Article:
Photography pioneer Kodak files for chapter 11 bankruptcy protection

2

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  • Reply 21 of 54
    Quote:
    Originally Posted by enzos View Post


    Pioneers and innovators since the year dot. Here's a test of a Kodachrome two color process in 1922. http://www.youtube.com/watch?v=J_RTnd3Smy8 a treasure from the past.



    Amazing quality... Looking at those girls and realizing that this was before the invention of hair dryers, talking movies, and modern brassieres.
  • Reply 22 of 54
    nceencee Posts: 855member
    They like Apple had the ability to change or create change in the world of photography. They were in the forefront for many years, and by not putting their balls on the chopping block and going with the digital age, they shot themselves in the foot.



    How much this could have changed or be different nobody will ever know, but I for one feel that many of these changes over the last 10 or more years, gave Kodak plenty of time to join the masses. But hey, what do I know ? not enough for anyone to care or listen.



    Skip
  • Reply 23 of 54
    techboytechboy Posts: 183member
    What a shame...they failed to adapt and transform their core business to digital age. They may re-emerge in a few years and still with little to show for. It is another classic management failure in the making for years.
  • Reply 24 of 54
    Another company completely f***** up by former CEO Patricia Russo, they never recovered since then. Another company led not too long ago by Patricia Russo: Alcatel-Lucent. They're also in trouble, shocking...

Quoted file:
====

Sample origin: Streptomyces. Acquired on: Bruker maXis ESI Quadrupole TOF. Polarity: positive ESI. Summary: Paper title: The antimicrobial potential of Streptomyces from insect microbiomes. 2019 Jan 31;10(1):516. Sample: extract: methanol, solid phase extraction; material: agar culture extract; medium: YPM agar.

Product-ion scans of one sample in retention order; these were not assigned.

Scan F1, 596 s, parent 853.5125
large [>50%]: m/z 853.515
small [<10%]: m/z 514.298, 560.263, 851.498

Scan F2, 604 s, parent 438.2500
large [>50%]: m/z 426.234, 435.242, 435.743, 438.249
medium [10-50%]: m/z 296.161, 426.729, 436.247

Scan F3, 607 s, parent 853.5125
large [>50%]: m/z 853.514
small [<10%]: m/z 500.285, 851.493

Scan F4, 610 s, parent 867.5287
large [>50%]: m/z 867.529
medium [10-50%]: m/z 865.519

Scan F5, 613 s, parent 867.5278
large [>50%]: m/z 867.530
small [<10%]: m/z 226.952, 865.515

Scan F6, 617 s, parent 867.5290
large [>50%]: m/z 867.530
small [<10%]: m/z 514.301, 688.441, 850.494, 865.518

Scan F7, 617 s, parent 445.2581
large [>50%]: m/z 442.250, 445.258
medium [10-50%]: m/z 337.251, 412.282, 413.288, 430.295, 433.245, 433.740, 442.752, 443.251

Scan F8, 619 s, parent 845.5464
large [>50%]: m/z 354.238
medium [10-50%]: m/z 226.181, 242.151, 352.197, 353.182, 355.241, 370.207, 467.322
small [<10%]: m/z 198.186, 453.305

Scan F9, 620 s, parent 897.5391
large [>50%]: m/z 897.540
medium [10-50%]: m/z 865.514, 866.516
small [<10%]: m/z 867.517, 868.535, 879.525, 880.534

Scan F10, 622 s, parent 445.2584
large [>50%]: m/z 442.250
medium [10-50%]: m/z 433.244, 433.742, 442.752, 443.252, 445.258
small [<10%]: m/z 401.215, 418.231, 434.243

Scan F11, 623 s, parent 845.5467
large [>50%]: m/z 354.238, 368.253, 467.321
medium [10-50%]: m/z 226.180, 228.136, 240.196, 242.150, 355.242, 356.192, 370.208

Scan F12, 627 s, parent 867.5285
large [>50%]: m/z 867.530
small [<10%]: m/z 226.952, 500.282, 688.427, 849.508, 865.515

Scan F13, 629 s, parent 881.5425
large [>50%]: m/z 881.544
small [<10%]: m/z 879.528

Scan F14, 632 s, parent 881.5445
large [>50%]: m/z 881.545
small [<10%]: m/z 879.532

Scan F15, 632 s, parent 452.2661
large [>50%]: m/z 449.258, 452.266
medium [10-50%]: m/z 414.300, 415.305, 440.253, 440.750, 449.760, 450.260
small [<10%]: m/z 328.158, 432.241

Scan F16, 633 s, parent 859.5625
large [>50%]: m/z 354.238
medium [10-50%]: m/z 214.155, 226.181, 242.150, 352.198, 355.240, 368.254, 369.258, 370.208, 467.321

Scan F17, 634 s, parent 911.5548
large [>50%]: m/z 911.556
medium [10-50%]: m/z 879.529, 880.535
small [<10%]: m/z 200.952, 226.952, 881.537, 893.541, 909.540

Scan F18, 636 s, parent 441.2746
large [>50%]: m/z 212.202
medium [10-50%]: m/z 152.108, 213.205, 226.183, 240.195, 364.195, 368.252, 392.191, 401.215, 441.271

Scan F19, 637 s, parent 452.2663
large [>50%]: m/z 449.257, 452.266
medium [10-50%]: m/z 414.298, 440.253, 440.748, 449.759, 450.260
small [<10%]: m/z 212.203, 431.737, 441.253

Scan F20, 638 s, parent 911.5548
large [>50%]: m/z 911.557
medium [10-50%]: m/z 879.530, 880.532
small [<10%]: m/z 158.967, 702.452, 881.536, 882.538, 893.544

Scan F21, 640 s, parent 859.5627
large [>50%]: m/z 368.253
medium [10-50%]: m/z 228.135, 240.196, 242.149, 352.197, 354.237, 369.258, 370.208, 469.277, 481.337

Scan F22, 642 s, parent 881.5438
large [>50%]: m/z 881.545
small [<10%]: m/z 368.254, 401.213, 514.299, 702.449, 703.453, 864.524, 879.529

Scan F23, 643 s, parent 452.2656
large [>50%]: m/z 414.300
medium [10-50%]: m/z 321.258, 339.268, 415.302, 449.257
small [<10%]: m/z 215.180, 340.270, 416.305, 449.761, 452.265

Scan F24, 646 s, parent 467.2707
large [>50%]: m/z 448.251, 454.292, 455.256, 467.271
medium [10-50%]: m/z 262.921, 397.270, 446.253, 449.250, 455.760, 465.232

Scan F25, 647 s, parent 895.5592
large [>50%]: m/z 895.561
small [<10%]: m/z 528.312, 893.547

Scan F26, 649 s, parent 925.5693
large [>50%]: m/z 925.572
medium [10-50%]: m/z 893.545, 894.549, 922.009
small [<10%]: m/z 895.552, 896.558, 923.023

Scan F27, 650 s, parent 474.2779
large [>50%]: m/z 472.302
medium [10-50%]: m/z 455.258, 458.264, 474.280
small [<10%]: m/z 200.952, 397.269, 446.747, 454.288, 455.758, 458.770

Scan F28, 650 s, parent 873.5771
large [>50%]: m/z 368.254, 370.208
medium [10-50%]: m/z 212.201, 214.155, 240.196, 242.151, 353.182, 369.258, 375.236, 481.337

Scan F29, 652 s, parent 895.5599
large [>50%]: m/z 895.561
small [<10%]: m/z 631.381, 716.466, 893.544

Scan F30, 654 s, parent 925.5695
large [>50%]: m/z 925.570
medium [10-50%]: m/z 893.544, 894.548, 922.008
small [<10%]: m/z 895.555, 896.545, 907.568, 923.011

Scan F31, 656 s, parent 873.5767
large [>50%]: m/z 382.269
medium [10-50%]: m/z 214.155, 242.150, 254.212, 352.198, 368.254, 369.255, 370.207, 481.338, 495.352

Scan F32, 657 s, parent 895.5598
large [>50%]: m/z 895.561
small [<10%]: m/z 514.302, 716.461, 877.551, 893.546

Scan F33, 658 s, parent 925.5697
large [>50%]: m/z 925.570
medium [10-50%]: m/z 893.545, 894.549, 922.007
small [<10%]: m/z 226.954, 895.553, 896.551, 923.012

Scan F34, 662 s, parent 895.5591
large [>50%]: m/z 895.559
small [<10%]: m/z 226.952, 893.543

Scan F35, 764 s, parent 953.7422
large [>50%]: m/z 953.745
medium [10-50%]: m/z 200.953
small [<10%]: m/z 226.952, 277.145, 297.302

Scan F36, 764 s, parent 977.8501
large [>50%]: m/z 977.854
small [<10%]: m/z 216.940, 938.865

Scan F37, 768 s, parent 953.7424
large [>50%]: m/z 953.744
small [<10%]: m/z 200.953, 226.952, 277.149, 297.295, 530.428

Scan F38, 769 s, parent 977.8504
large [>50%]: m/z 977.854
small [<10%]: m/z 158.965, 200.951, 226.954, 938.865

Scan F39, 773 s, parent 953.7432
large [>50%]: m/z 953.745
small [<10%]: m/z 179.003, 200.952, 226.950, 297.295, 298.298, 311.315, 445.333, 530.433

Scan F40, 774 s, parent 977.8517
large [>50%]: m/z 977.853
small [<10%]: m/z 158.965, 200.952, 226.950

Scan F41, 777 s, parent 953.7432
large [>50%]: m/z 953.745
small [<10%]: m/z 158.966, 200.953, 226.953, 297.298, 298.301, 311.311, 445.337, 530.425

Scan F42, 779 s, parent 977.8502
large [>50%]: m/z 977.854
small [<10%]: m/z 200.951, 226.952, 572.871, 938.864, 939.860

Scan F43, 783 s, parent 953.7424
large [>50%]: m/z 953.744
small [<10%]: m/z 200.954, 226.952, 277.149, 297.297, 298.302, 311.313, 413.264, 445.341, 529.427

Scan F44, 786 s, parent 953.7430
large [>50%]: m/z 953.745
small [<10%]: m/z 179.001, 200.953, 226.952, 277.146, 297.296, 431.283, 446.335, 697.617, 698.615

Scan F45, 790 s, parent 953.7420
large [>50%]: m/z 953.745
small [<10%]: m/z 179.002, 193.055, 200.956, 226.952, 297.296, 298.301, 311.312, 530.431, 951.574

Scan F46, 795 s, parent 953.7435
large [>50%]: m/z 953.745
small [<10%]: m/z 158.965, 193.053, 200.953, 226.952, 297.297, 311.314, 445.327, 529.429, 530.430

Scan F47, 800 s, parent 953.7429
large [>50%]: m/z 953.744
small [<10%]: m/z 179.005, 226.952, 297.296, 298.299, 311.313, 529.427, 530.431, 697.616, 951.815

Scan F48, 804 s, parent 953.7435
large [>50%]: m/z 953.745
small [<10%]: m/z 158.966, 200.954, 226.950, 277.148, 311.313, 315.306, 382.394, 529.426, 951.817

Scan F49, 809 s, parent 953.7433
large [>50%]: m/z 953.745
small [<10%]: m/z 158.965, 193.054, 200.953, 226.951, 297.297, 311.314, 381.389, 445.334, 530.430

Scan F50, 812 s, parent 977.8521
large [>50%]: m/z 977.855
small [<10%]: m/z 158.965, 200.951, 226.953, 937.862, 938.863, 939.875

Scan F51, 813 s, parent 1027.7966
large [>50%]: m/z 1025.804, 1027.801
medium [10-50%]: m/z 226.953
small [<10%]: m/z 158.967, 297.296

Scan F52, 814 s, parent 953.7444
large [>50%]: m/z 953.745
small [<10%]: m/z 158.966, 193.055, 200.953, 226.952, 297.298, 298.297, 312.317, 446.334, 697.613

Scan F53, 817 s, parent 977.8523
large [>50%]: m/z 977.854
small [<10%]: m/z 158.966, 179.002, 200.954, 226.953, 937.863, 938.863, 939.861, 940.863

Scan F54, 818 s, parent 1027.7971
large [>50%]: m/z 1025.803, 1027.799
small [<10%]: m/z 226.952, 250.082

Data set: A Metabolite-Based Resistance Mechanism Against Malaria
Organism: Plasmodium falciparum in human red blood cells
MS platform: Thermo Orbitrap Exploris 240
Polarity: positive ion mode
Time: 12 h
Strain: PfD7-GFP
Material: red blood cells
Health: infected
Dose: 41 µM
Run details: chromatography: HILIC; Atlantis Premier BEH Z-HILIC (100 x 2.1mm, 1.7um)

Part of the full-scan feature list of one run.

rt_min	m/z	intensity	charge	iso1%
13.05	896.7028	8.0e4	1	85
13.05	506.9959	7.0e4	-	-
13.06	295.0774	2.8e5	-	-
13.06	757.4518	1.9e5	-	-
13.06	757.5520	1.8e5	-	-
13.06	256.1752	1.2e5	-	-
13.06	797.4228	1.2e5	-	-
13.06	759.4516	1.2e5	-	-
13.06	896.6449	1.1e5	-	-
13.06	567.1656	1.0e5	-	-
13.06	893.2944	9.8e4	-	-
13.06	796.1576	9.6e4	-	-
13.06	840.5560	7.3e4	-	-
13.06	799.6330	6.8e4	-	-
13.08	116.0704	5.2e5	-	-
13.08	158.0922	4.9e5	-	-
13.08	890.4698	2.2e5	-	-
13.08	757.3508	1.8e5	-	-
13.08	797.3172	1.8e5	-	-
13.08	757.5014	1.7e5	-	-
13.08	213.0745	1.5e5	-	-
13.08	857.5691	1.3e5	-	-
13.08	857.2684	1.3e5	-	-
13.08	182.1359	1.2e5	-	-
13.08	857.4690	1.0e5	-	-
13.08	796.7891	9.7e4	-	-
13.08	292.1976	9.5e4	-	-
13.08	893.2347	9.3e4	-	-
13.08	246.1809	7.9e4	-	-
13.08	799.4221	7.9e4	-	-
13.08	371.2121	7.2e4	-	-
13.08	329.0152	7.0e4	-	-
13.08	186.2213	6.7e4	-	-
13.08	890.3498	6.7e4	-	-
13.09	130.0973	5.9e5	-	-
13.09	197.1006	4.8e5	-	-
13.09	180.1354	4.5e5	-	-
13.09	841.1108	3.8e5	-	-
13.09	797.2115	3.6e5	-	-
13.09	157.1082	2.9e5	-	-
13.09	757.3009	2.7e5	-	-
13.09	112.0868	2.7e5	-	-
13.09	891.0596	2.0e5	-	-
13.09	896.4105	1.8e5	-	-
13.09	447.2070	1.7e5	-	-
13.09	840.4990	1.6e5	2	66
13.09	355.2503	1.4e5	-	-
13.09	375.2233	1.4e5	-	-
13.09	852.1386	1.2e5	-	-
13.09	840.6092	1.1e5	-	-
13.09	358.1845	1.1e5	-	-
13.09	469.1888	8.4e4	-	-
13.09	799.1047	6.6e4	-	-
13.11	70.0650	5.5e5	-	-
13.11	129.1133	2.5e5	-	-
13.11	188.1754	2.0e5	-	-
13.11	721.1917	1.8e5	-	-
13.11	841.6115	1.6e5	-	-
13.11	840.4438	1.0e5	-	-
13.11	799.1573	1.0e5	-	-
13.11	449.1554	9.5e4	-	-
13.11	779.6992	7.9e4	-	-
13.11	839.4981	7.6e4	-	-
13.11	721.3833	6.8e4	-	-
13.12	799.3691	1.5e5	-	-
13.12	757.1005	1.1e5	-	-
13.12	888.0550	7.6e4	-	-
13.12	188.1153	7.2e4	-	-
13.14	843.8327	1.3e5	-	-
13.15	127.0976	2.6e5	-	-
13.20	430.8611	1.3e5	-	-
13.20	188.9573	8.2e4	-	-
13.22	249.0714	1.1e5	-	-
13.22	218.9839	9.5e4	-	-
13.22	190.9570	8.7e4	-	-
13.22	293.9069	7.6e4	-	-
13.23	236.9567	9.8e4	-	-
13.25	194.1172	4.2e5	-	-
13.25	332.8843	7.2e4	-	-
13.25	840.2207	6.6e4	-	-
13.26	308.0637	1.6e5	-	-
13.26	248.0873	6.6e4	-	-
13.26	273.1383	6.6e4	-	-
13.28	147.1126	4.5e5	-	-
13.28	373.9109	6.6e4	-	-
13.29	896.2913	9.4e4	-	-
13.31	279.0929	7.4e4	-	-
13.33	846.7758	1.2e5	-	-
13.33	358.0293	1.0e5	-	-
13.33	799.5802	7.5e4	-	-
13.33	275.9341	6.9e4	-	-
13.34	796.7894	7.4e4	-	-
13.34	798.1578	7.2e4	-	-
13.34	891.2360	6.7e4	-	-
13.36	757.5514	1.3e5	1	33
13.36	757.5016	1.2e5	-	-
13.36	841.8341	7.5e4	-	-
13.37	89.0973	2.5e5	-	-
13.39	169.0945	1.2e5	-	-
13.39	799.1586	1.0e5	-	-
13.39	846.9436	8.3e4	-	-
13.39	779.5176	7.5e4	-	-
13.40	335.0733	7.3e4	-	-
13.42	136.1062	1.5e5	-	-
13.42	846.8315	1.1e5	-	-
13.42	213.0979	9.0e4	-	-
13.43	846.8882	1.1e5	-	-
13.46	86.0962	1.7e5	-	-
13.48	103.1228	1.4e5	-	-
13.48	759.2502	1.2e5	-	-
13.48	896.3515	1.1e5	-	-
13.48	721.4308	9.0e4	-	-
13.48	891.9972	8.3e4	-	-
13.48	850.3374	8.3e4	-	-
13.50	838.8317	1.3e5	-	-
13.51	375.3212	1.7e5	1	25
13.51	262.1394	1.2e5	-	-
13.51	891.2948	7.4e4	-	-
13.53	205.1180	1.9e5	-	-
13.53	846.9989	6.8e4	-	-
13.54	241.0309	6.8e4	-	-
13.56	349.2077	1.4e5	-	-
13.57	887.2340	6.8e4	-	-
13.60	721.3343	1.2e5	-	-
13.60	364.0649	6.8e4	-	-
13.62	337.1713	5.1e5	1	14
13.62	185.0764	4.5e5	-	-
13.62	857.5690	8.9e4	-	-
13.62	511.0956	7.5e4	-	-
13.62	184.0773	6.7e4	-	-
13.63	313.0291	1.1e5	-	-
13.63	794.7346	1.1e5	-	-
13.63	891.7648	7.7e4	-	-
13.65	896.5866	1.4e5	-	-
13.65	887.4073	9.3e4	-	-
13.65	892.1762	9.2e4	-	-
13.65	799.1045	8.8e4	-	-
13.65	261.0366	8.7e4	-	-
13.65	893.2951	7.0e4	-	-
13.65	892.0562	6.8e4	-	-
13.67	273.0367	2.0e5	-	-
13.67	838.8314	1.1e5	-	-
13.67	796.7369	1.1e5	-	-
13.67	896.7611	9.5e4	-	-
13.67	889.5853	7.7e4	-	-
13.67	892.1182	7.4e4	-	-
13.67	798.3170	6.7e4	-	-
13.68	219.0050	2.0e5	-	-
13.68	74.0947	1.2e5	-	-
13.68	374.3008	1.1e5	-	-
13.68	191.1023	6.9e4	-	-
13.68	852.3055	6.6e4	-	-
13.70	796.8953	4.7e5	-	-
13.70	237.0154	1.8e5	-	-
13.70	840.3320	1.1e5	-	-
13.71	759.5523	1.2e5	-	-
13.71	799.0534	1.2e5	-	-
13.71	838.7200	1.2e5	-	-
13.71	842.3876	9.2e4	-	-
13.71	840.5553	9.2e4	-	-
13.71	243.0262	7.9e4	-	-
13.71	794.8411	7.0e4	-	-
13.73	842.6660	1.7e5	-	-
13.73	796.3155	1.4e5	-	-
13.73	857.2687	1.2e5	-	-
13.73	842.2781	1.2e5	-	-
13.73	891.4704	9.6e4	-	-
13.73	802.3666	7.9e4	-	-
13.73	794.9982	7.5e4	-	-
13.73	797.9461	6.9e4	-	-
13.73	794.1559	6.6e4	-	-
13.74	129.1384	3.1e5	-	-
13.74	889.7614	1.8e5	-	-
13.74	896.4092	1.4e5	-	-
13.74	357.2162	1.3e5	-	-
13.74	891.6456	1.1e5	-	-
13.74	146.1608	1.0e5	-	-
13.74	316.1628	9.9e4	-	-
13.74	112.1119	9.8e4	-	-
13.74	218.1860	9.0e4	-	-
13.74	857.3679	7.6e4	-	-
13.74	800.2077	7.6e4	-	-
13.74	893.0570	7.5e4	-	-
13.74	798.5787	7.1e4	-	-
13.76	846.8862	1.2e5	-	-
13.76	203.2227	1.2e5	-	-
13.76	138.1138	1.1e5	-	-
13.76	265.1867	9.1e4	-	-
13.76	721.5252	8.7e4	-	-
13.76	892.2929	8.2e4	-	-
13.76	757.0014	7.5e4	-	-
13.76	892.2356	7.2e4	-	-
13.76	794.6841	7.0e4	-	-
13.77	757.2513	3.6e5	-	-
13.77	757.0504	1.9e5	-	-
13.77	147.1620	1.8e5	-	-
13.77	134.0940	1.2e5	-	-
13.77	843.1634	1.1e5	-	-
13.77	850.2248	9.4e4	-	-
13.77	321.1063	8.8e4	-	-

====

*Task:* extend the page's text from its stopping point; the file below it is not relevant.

• Reply 25 of 54
    dbtincdbtinc Posts: 134member
    Quote:
    Originally Posted by SolipsismX View Post






    Sad - the Great Yellow Father is near death. Another example of the Big not adapting to the Now. Lousy management. As said in the song - Please don't take my Kodachrome away - but they did.
  • Reply 26 of 54
    obamaobama Posts: 62member
    Quote:
    Originally Posted by Slurpy View Post


    Really? And here I was thinking film was going to make a comeback in 2012 and overtake digital. This is utterly shocking news.



    Seriously, not sure if I'm so sad. Not like nobody could see this coming years ago. Was it also a sad day when casette tapes, VHS, and CRT TVs died off? It's called progress.



    Every day the people on this forum show their age.
  • Reply 27 of 54
    jragostajragosta Posts: 10,473member
    Quote:
    Originally Posted by TKu View Post


    Wow, a bit unexpected.



    The film business was going down the drain, the few enthusiasts that still use it are not enough.

    But as they are also making big sensors for middle format cameras and probably also for medical and research companis, thought that would bring enough cash to keep them afloat.



    Actually, the few enthusiasts who still use film probably ARE enough for a film business to succeed.



    The problem is that Kodak never seemed to grasp the idea that it was going to change from a high volume low cost business to a low volume high cost niche. Had they restructured years ago, the specialty film business would probably be profitable - albeit at a much smaller size than the current size of their film business. A few hundred employees instead of tens of thousands, for example.